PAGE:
Still another feature of this invention is that the inner wall section 96 of collet 60, the surface of the collet against which ribs 154 and 156 abut, is curved. Consequently, as soon as there is forward movement of the drive hub 34 out of bore 26, the surface contact between the ribs 154 and 156 and the collet 60 is broken. The breaking of this contact results in a like break in the friction bond that would otherwise hold the ribs 154 and 156 to the collet. The breaking of this bond means that the kinetic force released by the continued expansion of spring 169 is not applied to overcoming friction bond. Instead this spring force serves to urge the hubs 34 and 38 of bore 26.
Another feature of the coupling assembly 32 of this invention is that it houses coil 110. Thus, in a relatively short overall section of the handpiece, in a section usually less than 1.7 inches or less in length and, more particularly, 1.4 or less inches in length, the handpiece of this invention has both a coupling assembly and a coil that is employed to read and write data into a RFID chip 170 fitted in the cutting accessory 22.
Moreover, the locking members that are integral with the cutting accessory 22 of this invention, ears 135, are, from a manufacturing standpoint, relatively easy to provide. It is a relatively simple task to form the ears 135 during the molding of the outer hub 38.
Coil seal 139 of the cutting accessory 22 performs a number of different functions. Specifically, the seal serves as one of the components that protects the RFID chip 170 and coil 172 from the ambient environment. Ribs 154 and 156 of the seal function as a seal around the drive hub 34. This seal ensures that the suction drawn through the handpiece causes fluid flow from the distal end of the drive shaft 40, not the surrounding environment. Stop tabs 150, in combination with the relatively large diameter of the drive hub head 176, cooperate to prevent the drive hub and drive shaft sub assembly from falling out of the outer hub and outer shell subassembly.
An alternative assembly for holding an RFID chip 190 and complementary coil 192 in an outer hub 38 a is now described by reference to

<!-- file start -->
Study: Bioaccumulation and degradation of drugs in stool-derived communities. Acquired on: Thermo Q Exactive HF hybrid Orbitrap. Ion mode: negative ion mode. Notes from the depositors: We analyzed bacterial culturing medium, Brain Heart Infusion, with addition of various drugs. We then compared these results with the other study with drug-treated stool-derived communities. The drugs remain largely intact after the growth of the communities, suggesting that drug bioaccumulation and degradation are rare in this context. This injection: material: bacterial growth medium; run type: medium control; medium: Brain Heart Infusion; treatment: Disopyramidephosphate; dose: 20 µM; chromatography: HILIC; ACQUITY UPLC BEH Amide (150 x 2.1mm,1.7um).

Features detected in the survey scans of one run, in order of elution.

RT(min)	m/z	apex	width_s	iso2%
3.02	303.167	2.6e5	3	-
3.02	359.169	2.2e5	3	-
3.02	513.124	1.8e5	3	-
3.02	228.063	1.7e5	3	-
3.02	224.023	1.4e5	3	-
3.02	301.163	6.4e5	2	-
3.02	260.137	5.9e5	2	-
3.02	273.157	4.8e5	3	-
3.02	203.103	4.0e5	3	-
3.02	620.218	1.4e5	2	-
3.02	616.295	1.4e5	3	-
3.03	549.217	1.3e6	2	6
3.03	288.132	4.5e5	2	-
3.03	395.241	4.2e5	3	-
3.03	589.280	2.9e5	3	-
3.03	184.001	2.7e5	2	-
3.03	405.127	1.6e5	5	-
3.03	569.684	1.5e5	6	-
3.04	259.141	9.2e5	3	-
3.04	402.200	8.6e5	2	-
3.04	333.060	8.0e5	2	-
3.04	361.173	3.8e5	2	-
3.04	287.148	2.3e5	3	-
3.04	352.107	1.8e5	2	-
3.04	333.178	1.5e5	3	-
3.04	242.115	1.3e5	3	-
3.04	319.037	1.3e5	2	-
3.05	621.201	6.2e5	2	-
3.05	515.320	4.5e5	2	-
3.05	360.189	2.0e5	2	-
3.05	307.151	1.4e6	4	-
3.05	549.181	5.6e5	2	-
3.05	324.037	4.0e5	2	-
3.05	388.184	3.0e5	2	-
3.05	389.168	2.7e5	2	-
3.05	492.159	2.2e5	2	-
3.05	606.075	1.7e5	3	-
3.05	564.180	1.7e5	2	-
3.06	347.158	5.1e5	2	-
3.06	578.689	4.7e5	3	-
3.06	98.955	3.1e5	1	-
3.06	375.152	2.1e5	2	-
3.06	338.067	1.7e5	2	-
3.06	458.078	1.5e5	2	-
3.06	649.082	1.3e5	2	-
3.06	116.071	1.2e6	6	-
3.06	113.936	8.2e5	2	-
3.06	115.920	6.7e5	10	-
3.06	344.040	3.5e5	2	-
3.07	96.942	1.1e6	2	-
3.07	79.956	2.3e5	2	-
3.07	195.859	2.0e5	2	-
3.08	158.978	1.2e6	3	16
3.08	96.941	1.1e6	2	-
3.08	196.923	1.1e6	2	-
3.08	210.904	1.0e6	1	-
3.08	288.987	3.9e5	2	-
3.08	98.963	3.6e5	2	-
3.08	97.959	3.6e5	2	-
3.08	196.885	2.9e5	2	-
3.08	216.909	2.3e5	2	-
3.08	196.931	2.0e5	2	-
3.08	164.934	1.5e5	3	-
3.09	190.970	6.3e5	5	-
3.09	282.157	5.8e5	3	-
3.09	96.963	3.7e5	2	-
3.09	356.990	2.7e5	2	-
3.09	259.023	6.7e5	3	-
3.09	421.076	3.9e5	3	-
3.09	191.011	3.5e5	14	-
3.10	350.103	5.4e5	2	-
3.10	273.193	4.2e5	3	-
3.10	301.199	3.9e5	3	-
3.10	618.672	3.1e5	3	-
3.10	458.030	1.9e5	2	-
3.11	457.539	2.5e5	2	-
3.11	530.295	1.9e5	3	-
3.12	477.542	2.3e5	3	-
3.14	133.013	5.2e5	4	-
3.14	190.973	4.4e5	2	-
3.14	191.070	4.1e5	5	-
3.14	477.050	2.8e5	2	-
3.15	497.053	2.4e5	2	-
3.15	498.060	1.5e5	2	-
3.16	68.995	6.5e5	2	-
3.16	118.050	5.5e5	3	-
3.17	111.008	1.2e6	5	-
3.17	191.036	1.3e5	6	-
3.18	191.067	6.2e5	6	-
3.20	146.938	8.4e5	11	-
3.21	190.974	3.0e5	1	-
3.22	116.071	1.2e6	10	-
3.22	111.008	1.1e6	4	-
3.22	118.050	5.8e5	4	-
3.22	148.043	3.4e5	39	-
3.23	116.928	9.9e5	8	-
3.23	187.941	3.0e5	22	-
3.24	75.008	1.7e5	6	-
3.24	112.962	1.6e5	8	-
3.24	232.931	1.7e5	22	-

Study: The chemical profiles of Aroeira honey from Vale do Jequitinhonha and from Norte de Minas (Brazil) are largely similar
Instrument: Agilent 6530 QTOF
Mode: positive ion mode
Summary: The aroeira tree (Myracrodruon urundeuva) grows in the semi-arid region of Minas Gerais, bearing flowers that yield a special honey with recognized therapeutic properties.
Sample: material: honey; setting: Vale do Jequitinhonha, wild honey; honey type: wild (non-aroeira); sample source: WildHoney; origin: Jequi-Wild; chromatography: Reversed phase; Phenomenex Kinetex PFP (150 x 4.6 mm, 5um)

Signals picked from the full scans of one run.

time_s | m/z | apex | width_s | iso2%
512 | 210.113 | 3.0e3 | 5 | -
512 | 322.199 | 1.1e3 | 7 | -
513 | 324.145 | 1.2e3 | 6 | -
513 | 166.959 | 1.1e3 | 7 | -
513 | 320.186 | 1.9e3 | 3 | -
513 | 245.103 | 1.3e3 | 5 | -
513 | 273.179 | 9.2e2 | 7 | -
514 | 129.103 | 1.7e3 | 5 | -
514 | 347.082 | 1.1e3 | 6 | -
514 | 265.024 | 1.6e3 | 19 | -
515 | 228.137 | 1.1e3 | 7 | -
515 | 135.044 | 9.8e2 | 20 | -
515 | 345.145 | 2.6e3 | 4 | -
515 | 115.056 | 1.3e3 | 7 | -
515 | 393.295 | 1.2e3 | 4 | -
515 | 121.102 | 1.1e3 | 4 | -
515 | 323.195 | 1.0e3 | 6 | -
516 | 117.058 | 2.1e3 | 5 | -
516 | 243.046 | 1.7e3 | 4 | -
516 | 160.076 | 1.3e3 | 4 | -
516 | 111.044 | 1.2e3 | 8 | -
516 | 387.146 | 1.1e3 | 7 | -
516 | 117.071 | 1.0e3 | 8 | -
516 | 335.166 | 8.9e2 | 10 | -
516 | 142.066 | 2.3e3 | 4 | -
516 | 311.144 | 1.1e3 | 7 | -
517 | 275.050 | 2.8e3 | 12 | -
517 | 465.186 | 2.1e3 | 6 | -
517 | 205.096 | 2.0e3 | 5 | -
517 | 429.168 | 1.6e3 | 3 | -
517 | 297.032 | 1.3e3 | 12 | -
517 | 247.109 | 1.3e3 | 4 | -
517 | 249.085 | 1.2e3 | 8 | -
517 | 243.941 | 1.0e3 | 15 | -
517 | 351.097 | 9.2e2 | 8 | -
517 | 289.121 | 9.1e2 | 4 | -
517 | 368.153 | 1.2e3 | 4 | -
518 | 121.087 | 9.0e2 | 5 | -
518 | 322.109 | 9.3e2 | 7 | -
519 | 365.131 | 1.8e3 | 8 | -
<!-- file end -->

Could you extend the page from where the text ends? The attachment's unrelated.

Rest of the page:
Various methods can be utilized to produce the above-discussed transponder or identification module. One such method is to insert the chip and coil assembly into a previously molded enclosure and then seal the enclosure. Consider the example of
Other potential methods of producing the above-discussed transponder or identification module include shellacking, whereby the chip 190 and coil 192 are dipped in a liquid polymer or resin that subsequently hardens, or even possibly by an over-molding or injection-molding process presuming that obstacles, such as potential heat damage to chip 190, can be resolved.
As is with most solid state chips, the RFID chip 190 comprises a collection of solid state circuitry 191A mounted upon a base 191B. Depending on the length of the base 191B, which is determined by the chip manufacturer, chip 190 may be of an inappropriate size to be readily embedded or encapsulated in a shaped substrate or enclosure, such as ring 194, without subjecting the chip 190 to unnecessary stress.
One way to relieve such stress is to adjust the shape of the base 191B to better conform with the shape of the substrate or enclosure that the chip 190 is embedded within. Accordingly, in one embodiment of the present invention, the base 191B of chip 190 is first adjusted before the transponder or identification module is assembled.
According to another embodiment, stress in the chip 190 can be reduced or prevented by trimming or shortening the base 191B to a length more appropriate for the size and shape of the substrate or enclosure in which the chip 190 is embedded.
As illustrated in
The outer hub 38 a and ring 194 are collectively dimensioned so that the ring closely slip fits against interior wall 198. The distal end of the ring 194 seats against step 204.
An annular seal 208 is seated in the proximal open end of hub bore 202 and holds ring 194 in the bore. Seal 208 is formed from the same material from which coil seal 139 is formed. Seal 208 is shaped to have a ring shaped base 210 that is similar in geometry to the proximal end section 146 of seal 139. Thus, seal base 210 is formed to have lock tabs 212 and stop tabs 214 identical in shape and function to the first described lock tabs 148 and stop tabs 150. Extending proximally rearwardly from base 210, seal 208 has a tail section 216 identical in form and function as tail section 152.